Naloxegol is a peripherally acting opioid antagonist which is used to treat constipation caused by chronic opioid use for noncancer pain. Naloxegol has not been linked to serum enzyme elevations during therapy or to clinically apparent liver injury.


Naloxegol (nal ox' ee gol) is a pegylated, semisynthetic opiate receptor antagonist which is similar structurally to naltrexone, but is peripherally restricted and thus has few if any effects on the central nervous system. Naloxegol is a polyethylene glycol (PEG) derivative of alpha-naloxol, an opiate antagonist. The addition of the large PEG molecule to naloxol does not block its engagement with opioid receptors, but does prevent the drug from crossing the blood brain barrier. As a consequence, the opioid antagonist reverses the peripheral but not the central nervous system effects of opiates, such as pain relief and euphoria. In large, preregistration trials, naloxegol was found to increase spontaneous bowel movement frequency and reduce constipation related side effects of opiates used for analgesia in patients with chronic pain. Naloxegol was approved for use in the United States in 2014 and is available as tablets of 12.5 and 25 mg under the brand name Movantik. The recommended dosage is 25 mg once daily, reducing the dose to 12.5 mg daily for intolerance. Side effects include abdominal pain, diarrhea, nausea, flatulence, anxiety, restlessness and sweating. Withdrawal symptoms can occur, but are rare. In persons not taking opioids, naloxegol has minimal effects on constipation. Rare but potentially severe adverse events include withdrawal symptoms, hypersensitivity reactions and gastrointestinal perforation.


Therapy with naloxegol has not been linked to serum enzyme elevations or to clinically apparent liver injury. In preregistration studies, liver test abnormalities arose in less than 1% of treated patients but were transient, mild and not associated with symptoms. There were no reported cases of liver injury with jaundice or symptoms. Since its approval and more widescale use, there have been no published reports of hepatotoxicity attributed to naloxegol.

Likelihood score: E (unlikely cause of clinically apparent liver injury).

Mechanism of Injury

The mechanism by which naloxegol might cause liver injury is not known. Naloxegol is extensively metabolized in the liver, largely by CYP 3A4 and it is susceptible to drug-drug interactions with agents that induce or inhibition CYP 3A activity. Most opioid-antagonists appear to have little intrinsic hepatotoxicity.

Drug Class: Gastrointestinal Agents, Cathartics and Laxatives; Opioid Antagonists; Substance Abuse Treatment Agents

Other Drugs in the Class: Nalmefene, Naloxone, Naltrexone



Naloxegol – Movantik®


Opioid Antagonists


Product labeling at DailyMed, National Library of Medicine, NIH



References updated: 20 March 2020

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    (Expert review of hepatotoxicity published in 1999; mentions that trials of naltrexone have reported serum aminotransferase elevations in up to 30% of recipients, an effect that appeared to be partially dose dependent; naloxegol not discussed).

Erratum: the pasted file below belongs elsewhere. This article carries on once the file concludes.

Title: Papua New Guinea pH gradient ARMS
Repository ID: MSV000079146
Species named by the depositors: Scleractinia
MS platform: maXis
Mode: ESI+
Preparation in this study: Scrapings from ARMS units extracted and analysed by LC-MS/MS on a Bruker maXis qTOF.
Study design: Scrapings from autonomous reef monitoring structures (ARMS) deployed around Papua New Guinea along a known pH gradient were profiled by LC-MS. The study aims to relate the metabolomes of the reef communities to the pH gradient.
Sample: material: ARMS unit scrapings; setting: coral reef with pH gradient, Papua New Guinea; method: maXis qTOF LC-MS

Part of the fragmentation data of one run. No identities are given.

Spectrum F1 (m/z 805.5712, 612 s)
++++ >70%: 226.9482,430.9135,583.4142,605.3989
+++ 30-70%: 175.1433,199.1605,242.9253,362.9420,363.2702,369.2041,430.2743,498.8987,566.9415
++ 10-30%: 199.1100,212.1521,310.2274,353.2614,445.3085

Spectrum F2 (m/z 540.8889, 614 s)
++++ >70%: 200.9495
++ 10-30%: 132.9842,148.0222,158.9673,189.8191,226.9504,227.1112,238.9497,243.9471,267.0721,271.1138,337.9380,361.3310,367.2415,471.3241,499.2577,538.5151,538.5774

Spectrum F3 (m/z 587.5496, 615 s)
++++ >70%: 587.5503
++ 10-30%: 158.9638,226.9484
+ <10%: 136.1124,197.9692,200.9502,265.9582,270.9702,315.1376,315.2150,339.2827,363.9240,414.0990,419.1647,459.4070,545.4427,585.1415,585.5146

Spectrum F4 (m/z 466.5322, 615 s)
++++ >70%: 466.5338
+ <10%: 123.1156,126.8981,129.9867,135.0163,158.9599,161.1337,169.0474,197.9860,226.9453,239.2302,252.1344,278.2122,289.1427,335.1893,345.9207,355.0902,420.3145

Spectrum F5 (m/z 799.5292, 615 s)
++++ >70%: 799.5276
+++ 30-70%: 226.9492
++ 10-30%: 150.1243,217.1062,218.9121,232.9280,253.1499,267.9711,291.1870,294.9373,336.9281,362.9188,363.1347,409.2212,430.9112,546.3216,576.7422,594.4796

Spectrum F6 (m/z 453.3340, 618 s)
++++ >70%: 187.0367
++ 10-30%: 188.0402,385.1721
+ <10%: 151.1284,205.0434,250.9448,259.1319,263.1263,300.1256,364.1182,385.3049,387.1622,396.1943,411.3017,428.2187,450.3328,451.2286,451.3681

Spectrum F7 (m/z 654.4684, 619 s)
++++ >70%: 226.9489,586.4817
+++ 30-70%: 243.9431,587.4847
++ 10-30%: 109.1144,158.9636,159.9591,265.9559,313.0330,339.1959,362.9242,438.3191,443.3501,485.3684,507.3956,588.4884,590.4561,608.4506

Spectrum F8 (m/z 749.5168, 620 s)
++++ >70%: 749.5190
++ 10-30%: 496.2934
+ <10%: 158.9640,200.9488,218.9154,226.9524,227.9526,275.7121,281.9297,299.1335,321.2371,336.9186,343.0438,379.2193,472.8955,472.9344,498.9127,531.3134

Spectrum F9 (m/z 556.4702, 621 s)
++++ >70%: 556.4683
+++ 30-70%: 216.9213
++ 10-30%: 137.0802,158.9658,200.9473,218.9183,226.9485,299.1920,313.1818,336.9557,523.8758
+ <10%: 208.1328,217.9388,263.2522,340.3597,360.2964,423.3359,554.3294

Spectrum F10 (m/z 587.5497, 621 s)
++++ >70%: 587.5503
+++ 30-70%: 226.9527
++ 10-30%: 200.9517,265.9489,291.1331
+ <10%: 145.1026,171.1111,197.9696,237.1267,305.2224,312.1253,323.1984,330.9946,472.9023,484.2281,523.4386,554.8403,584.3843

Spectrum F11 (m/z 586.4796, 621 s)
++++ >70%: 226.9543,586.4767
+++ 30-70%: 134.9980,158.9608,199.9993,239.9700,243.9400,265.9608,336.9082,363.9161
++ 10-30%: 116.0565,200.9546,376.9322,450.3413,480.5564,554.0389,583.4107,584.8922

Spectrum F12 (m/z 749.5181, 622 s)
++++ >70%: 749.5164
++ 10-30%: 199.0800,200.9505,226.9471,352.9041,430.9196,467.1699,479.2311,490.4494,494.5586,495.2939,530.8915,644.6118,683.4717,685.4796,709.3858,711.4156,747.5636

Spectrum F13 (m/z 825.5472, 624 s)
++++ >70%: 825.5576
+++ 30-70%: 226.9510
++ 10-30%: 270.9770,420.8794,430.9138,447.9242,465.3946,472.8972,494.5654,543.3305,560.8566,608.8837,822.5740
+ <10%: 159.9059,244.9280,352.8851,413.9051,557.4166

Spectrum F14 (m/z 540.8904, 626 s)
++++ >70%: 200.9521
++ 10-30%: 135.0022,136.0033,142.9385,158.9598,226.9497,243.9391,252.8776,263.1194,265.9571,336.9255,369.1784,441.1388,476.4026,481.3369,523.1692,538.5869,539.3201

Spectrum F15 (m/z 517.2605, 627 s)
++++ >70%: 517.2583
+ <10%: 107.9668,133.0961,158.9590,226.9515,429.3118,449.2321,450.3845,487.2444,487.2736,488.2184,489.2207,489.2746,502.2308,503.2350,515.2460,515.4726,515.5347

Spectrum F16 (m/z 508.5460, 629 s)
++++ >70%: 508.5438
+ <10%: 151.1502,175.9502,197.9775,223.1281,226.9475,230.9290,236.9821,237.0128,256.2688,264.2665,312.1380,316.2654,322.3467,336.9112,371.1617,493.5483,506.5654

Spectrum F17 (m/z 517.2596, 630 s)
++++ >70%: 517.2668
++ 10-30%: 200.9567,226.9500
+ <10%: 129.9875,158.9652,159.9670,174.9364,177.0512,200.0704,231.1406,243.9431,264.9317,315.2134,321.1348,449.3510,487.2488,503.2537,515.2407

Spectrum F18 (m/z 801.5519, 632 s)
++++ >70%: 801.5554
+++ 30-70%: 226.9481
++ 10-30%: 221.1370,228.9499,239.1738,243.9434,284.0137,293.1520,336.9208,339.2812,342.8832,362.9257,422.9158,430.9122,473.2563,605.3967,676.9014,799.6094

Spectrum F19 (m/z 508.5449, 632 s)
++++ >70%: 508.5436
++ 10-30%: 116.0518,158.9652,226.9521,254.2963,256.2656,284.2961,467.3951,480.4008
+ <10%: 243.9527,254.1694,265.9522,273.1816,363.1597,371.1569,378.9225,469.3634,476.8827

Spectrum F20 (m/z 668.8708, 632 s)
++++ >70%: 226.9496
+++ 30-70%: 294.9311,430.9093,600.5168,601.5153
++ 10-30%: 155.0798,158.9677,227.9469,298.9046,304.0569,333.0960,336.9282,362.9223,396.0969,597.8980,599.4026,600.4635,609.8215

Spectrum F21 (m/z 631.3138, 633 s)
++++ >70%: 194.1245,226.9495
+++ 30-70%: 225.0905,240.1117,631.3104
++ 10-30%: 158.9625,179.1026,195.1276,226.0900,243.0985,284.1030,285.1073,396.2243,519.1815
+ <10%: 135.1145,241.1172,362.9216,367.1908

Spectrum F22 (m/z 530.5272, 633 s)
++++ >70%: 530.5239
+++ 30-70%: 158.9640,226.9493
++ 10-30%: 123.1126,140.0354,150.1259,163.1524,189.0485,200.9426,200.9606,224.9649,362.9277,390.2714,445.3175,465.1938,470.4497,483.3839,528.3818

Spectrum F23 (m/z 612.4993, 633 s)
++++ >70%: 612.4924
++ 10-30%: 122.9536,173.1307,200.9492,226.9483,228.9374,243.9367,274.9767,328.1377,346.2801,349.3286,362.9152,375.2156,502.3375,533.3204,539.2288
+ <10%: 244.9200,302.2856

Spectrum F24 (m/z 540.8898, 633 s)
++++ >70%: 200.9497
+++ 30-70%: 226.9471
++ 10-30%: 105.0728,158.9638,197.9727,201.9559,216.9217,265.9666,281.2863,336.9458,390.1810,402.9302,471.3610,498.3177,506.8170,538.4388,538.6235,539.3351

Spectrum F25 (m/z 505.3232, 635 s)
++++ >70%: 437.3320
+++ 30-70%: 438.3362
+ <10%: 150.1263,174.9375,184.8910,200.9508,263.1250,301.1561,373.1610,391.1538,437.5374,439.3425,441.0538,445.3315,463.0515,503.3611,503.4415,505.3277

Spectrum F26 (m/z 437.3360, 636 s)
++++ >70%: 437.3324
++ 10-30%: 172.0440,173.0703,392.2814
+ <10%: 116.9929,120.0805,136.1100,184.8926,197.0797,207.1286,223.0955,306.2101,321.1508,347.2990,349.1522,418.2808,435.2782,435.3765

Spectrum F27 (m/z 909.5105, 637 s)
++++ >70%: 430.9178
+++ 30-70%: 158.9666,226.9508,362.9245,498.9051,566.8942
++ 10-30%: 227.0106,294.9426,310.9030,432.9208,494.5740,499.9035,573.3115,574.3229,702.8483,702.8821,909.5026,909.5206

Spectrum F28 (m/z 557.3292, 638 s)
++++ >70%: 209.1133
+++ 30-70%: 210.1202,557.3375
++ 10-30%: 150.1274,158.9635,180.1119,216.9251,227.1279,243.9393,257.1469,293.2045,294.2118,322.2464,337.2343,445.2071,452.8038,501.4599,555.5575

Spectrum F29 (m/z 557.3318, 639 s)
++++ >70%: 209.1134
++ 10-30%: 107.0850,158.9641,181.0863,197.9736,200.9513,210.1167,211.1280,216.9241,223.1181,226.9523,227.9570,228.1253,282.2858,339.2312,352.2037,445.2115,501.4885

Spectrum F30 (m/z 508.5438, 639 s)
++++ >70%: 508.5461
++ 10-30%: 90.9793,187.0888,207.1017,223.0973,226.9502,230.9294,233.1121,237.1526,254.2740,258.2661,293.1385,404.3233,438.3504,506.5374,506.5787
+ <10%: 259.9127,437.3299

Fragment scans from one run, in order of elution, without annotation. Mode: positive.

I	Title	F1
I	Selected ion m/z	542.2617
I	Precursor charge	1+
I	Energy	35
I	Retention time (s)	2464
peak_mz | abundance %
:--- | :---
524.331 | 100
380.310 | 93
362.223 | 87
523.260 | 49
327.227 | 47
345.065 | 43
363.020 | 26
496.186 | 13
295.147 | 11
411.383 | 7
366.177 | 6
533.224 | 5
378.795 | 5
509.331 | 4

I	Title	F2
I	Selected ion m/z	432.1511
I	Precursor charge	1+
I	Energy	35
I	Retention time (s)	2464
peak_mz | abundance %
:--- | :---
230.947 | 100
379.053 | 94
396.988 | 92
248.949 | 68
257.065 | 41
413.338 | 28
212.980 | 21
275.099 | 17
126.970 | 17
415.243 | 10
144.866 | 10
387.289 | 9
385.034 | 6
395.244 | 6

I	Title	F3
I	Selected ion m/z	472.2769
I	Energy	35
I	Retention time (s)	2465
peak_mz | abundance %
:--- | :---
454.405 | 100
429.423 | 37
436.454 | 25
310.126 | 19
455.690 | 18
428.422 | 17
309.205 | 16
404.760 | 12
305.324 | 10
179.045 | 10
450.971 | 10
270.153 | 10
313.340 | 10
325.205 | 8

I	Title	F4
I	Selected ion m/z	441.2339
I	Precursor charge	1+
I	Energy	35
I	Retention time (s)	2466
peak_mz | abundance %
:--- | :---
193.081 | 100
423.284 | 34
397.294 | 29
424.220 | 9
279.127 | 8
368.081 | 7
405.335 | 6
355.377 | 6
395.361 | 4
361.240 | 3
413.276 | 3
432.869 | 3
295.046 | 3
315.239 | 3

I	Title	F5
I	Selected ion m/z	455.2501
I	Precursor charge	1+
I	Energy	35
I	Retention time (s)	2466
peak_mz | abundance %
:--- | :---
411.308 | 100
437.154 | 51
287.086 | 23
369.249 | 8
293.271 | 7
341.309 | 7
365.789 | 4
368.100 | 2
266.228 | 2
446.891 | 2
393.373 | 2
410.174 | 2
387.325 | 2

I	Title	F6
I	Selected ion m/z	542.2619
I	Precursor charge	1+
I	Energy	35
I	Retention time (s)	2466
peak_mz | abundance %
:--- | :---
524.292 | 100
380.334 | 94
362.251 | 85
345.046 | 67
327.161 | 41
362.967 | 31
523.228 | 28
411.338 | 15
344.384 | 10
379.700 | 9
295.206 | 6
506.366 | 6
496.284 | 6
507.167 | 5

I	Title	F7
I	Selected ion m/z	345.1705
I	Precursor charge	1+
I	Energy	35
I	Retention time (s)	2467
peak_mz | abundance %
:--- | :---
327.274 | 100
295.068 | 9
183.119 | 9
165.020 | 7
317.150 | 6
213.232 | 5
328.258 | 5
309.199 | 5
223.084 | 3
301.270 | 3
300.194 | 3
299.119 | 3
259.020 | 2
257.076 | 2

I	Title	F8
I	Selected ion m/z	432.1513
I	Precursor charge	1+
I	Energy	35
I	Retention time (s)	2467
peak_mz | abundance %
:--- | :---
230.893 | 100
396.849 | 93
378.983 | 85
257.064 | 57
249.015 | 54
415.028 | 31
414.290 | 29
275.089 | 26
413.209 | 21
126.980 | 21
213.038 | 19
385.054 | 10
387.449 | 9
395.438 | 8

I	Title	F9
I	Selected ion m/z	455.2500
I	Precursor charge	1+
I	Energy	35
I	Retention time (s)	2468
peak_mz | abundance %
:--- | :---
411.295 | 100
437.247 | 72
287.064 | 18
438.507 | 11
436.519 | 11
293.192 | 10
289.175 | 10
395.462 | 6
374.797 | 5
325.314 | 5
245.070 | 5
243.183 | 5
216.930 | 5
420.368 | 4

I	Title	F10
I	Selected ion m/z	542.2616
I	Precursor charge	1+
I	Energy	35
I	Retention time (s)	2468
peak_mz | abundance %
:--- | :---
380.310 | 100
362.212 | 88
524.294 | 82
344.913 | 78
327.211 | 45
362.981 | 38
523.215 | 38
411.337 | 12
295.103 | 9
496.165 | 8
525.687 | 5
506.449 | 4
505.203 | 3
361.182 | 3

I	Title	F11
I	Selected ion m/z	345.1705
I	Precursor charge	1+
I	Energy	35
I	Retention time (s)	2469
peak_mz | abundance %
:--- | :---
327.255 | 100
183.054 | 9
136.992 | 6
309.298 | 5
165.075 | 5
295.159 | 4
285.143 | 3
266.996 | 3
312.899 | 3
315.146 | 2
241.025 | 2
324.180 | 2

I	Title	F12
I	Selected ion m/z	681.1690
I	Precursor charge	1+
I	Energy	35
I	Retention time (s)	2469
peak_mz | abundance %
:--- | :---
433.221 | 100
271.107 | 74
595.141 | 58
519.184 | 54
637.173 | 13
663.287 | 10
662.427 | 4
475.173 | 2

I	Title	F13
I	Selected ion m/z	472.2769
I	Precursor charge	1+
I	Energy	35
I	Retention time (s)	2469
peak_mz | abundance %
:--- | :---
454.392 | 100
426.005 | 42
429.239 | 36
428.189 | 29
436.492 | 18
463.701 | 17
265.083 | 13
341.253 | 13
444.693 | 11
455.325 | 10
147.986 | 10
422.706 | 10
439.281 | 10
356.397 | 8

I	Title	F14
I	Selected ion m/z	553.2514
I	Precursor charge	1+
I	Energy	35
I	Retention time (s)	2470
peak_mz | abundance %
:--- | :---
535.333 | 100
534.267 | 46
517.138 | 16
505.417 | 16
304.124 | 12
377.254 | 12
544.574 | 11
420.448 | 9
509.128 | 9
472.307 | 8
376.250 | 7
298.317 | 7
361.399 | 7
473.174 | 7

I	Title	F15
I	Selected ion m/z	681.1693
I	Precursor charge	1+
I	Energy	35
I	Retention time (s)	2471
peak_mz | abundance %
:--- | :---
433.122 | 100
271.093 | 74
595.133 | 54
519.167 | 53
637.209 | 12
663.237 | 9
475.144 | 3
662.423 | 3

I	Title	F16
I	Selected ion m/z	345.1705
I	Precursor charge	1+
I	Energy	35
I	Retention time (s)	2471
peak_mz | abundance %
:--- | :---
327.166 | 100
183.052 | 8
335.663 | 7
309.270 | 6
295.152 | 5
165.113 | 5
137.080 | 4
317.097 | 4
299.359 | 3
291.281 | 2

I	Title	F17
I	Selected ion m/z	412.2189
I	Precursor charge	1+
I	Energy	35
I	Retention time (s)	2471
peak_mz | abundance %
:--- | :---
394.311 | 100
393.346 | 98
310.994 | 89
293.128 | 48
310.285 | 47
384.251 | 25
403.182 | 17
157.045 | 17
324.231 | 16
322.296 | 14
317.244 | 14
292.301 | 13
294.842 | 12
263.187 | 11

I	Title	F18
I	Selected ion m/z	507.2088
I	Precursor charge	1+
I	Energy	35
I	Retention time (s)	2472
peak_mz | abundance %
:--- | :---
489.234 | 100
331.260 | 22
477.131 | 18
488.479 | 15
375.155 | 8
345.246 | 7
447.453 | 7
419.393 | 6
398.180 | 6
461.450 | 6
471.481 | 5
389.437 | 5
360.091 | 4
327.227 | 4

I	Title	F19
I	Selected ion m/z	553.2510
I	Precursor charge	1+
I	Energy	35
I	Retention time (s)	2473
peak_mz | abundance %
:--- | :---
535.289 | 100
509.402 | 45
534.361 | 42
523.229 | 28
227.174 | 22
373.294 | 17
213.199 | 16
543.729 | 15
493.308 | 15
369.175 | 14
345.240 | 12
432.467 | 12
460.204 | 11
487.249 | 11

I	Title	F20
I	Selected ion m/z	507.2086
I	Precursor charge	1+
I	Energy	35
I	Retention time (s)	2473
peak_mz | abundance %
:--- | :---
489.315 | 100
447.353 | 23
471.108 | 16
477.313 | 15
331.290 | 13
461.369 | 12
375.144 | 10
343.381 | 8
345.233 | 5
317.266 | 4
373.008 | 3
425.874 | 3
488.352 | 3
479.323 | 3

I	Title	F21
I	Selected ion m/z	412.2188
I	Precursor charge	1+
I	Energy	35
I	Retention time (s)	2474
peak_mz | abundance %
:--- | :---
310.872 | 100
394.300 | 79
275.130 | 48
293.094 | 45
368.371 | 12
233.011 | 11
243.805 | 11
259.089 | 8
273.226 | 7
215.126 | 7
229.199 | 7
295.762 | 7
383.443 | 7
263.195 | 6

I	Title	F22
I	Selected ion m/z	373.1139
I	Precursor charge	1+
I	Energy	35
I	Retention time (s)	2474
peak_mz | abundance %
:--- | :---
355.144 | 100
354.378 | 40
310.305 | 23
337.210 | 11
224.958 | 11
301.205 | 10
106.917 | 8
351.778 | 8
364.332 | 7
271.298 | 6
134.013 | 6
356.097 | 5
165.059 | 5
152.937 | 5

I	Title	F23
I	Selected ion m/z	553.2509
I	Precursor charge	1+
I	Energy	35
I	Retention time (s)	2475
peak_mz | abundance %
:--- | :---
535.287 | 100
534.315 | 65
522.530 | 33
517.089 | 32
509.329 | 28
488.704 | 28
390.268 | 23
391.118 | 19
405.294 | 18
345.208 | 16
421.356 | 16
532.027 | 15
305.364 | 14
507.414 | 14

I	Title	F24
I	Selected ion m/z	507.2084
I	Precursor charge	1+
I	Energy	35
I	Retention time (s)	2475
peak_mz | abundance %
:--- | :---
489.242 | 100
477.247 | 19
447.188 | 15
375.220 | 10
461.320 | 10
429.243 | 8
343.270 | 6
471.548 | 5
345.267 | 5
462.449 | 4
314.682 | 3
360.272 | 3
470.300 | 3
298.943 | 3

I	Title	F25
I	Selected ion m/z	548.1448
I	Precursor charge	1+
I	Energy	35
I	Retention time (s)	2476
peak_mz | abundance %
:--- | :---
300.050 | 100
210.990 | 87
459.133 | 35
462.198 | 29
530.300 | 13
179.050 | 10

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    (Review of hepatotoxicity discusses buprenorphine, an orally available morphine analogue, which has been linked to cases of severe acute liver injury, usually as a result of intravenous administration; naloxegol not discussed).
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    (Among 207 patients with opioid-use related constipation treated with naloxegol [5, 25 or 50 mg once daily] or placebo for 4 weeks, spontaneous bowel movements increased with higher doses of naloxegol, while side effects included abdominal pain, diarrhea and nausea, but there were “no clinically relevant changes in serum chemistry”).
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    (Among 1362 patients with opioid induced constipation treated in two controlled trials with naloxegol [12.5 or 25 mg daily] or placebo, spontaneous bowel movements were more frequent with naloxegol, particularly with a 25 mg dose, and adverse events were largely mild gastrointestinal intolerance without change in pain scores or opioid dose; no mention of ALT elevations or hepatotoxicity, but there were no liver related serious adverse events).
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  • Webster L, Tummala R, Diva U, Lappalainen J. A 12-week extension study to assess the safety and tolerability of naloxegol in patients with noncancer pain and opioid-induced constipation. J Opioid Manag. 2016;12:405–19. [PubMed: 28059433]
    (Among 302 patients participating in an extension study of naloxegol for opioid induced constipation, adverse events were more common with the higher dose (25 mg daily: 41%) vs lower dose (12.5 mg daily: 34%) vs placebo (31%), but serious adverse events were similar (5% vs 6%) and there was no mention of ALT elevations or hepatotoxicity).
  • Nalamachu S, Gudin J, Datto C, Coyne K, Poon JL, Hu Y. Efficacy and safety of naloxegol for opioid-induced constipation assessed by specific opioid medication, opioid dose, and duration of opioid use. J Opioid Manag. 2018;14:211–21. [PubMed: 30044486]
    (Among 1337 adults with opioid induced constipation treated with naloxegol (12.5 or 25 mg) or placebo once daily for 12 weeks, adverse event rates were similar (52% and 64% vs 51%); no mention of ALT elevations or hepatotoxicity).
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